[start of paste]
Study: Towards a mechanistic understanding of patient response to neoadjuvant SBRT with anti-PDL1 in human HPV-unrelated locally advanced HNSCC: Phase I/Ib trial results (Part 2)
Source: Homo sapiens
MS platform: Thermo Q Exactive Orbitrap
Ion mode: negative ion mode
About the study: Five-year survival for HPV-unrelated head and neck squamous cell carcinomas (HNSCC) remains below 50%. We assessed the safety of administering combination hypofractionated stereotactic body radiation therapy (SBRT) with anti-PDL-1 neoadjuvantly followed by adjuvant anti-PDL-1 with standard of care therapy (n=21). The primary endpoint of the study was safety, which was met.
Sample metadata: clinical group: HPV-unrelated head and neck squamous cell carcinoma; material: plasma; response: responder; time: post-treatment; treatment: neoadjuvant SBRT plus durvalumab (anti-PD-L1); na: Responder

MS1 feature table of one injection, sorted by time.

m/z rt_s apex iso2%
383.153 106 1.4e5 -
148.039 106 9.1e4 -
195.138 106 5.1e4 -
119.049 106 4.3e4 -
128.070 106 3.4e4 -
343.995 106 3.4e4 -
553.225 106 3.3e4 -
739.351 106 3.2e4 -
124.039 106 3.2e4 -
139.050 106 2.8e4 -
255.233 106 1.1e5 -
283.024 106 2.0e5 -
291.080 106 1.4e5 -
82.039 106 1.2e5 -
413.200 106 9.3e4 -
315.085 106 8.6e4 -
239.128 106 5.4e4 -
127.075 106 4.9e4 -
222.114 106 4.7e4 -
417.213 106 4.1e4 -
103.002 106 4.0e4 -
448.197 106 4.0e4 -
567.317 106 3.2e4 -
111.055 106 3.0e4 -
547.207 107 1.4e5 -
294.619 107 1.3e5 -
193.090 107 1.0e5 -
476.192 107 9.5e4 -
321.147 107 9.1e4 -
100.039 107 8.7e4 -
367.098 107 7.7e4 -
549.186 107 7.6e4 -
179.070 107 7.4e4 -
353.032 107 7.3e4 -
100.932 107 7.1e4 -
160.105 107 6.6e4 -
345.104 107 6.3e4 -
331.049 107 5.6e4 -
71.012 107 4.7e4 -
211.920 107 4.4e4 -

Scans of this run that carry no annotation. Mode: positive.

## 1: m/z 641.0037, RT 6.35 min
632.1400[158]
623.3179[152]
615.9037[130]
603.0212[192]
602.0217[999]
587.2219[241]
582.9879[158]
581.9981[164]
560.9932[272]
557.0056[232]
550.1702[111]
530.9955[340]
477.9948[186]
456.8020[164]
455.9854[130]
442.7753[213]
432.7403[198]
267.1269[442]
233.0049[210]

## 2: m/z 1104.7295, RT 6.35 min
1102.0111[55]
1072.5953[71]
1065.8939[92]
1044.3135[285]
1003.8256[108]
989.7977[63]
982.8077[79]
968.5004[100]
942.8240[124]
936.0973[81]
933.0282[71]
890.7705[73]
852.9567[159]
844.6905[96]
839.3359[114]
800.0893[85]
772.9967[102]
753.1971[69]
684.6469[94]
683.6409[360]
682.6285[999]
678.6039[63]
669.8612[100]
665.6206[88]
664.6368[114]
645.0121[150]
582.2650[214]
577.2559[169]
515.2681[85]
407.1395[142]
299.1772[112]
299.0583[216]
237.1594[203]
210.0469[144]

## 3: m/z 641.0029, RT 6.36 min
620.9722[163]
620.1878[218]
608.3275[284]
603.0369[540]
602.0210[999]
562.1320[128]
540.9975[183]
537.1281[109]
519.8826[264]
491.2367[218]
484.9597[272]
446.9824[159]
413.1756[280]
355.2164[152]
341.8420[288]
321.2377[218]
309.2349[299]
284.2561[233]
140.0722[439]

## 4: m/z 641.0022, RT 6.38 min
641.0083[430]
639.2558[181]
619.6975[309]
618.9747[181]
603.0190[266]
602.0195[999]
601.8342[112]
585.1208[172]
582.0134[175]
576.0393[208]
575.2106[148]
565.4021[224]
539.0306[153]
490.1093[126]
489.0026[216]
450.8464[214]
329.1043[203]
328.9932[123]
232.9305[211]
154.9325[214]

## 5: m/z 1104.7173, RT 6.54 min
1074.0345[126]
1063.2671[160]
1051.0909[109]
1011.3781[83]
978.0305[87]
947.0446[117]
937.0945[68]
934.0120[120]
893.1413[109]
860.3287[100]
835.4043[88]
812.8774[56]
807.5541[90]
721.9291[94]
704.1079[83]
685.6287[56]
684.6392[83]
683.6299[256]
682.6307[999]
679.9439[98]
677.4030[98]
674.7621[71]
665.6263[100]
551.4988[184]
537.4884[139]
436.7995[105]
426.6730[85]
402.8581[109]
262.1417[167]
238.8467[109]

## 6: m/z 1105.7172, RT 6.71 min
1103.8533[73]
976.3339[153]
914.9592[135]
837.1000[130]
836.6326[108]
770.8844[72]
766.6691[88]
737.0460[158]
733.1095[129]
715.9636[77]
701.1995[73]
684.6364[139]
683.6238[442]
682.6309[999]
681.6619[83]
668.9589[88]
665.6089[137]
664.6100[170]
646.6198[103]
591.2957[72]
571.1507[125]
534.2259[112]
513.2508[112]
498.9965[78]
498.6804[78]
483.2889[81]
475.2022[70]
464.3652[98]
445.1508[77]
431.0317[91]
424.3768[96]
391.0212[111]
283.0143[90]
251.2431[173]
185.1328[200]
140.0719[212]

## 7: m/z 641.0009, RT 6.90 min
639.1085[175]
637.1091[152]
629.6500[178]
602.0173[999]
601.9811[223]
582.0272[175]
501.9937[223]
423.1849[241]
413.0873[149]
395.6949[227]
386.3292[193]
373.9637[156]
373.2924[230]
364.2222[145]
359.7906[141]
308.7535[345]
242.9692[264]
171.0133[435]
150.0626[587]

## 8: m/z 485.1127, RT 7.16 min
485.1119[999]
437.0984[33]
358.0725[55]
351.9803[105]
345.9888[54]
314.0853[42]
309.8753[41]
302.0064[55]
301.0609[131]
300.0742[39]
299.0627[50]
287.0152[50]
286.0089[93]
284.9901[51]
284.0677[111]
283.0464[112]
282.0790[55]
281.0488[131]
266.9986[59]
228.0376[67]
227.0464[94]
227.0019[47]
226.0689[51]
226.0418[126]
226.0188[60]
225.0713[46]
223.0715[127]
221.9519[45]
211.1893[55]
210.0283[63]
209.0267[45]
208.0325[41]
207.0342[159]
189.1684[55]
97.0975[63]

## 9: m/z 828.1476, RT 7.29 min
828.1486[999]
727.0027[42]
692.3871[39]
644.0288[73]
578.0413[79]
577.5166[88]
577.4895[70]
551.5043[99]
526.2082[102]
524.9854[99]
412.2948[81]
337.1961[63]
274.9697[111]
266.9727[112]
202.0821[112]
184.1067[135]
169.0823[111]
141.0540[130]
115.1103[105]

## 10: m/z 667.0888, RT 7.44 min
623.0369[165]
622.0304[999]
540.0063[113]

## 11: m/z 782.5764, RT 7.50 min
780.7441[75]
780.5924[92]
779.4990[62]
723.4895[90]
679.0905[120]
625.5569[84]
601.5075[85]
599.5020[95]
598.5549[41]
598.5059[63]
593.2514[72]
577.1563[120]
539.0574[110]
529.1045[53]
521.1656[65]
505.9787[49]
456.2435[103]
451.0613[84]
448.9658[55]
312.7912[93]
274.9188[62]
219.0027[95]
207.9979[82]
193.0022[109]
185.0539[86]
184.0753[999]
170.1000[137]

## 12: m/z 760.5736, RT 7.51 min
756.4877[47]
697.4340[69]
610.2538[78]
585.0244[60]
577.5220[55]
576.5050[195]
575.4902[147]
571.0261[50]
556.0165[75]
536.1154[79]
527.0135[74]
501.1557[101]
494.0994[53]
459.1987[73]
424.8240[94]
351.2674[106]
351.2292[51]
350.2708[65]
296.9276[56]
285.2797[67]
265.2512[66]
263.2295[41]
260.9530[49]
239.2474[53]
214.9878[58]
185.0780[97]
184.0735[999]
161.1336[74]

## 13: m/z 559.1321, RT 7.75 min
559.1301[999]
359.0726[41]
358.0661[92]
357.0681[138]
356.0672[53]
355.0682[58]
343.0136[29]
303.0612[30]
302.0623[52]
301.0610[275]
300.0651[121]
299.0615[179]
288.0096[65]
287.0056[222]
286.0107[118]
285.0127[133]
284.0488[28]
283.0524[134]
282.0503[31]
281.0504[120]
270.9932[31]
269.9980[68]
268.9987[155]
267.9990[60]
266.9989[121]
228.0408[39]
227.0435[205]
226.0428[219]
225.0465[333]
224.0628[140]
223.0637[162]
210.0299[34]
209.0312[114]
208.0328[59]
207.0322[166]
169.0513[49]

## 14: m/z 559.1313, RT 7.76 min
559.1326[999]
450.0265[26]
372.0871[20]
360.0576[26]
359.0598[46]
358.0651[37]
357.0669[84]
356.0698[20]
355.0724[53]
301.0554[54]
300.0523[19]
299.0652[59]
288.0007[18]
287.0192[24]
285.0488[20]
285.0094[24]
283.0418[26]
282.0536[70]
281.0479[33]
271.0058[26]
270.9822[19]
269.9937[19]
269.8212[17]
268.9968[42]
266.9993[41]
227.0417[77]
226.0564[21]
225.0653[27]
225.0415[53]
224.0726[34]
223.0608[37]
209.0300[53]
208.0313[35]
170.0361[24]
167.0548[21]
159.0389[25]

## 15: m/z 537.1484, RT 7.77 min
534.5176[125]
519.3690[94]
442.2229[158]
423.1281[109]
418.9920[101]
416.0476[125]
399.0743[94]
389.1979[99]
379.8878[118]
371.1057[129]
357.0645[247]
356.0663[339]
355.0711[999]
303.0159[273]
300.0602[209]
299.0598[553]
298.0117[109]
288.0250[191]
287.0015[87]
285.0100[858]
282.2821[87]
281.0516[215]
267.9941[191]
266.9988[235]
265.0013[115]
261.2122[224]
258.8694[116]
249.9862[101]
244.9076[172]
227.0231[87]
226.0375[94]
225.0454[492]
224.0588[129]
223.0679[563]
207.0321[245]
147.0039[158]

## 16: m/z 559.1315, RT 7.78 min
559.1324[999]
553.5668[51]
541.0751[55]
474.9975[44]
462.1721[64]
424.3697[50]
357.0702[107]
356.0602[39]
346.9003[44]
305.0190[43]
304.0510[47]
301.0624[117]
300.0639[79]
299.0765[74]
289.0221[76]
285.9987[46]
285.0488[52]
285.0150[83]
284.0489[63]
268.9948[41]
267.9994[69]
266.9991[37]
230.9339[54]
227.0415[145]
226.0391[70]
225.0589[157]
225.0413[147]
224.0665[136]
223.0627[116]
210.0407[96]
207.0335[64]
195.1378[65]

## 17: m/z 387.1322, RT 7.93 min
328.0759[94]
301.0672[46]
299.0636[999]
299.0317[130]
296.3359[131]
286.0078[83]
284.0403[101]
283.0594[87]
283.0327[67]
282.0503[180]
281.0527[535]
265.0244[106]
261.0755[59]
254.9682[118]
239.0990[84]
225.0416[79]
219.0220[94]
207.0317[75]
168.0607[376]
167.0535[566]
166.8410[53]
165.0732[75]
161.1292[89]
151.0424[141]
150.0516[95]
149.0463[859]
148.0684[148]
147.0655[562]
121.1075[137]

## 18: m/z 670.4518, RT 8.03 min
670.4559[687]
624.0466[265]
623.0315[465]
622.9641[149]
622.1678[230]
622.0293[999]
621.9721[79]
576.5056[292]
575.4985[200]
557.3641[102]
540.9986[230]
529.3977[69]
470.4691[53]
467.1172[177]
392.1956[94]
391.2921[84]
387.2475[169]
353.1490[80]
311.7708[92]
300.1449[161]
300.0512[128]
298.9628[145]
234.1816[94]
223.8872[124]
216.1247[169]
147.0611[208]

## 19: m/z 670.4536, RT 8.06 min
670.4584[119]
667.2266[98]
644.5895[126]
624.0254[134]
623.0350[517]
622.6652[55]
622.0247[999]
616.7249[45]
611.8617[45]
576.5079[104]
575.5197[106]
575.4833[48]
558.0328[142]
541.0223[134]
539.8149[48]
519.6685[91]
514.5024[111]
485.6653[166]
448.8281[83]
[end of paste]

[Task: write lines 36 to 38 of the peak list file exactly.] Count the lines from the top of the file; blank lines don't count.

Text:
476.192 107 9.5e4 -
321.147 107 9.1e4 -
100.039 107 8.7e4 -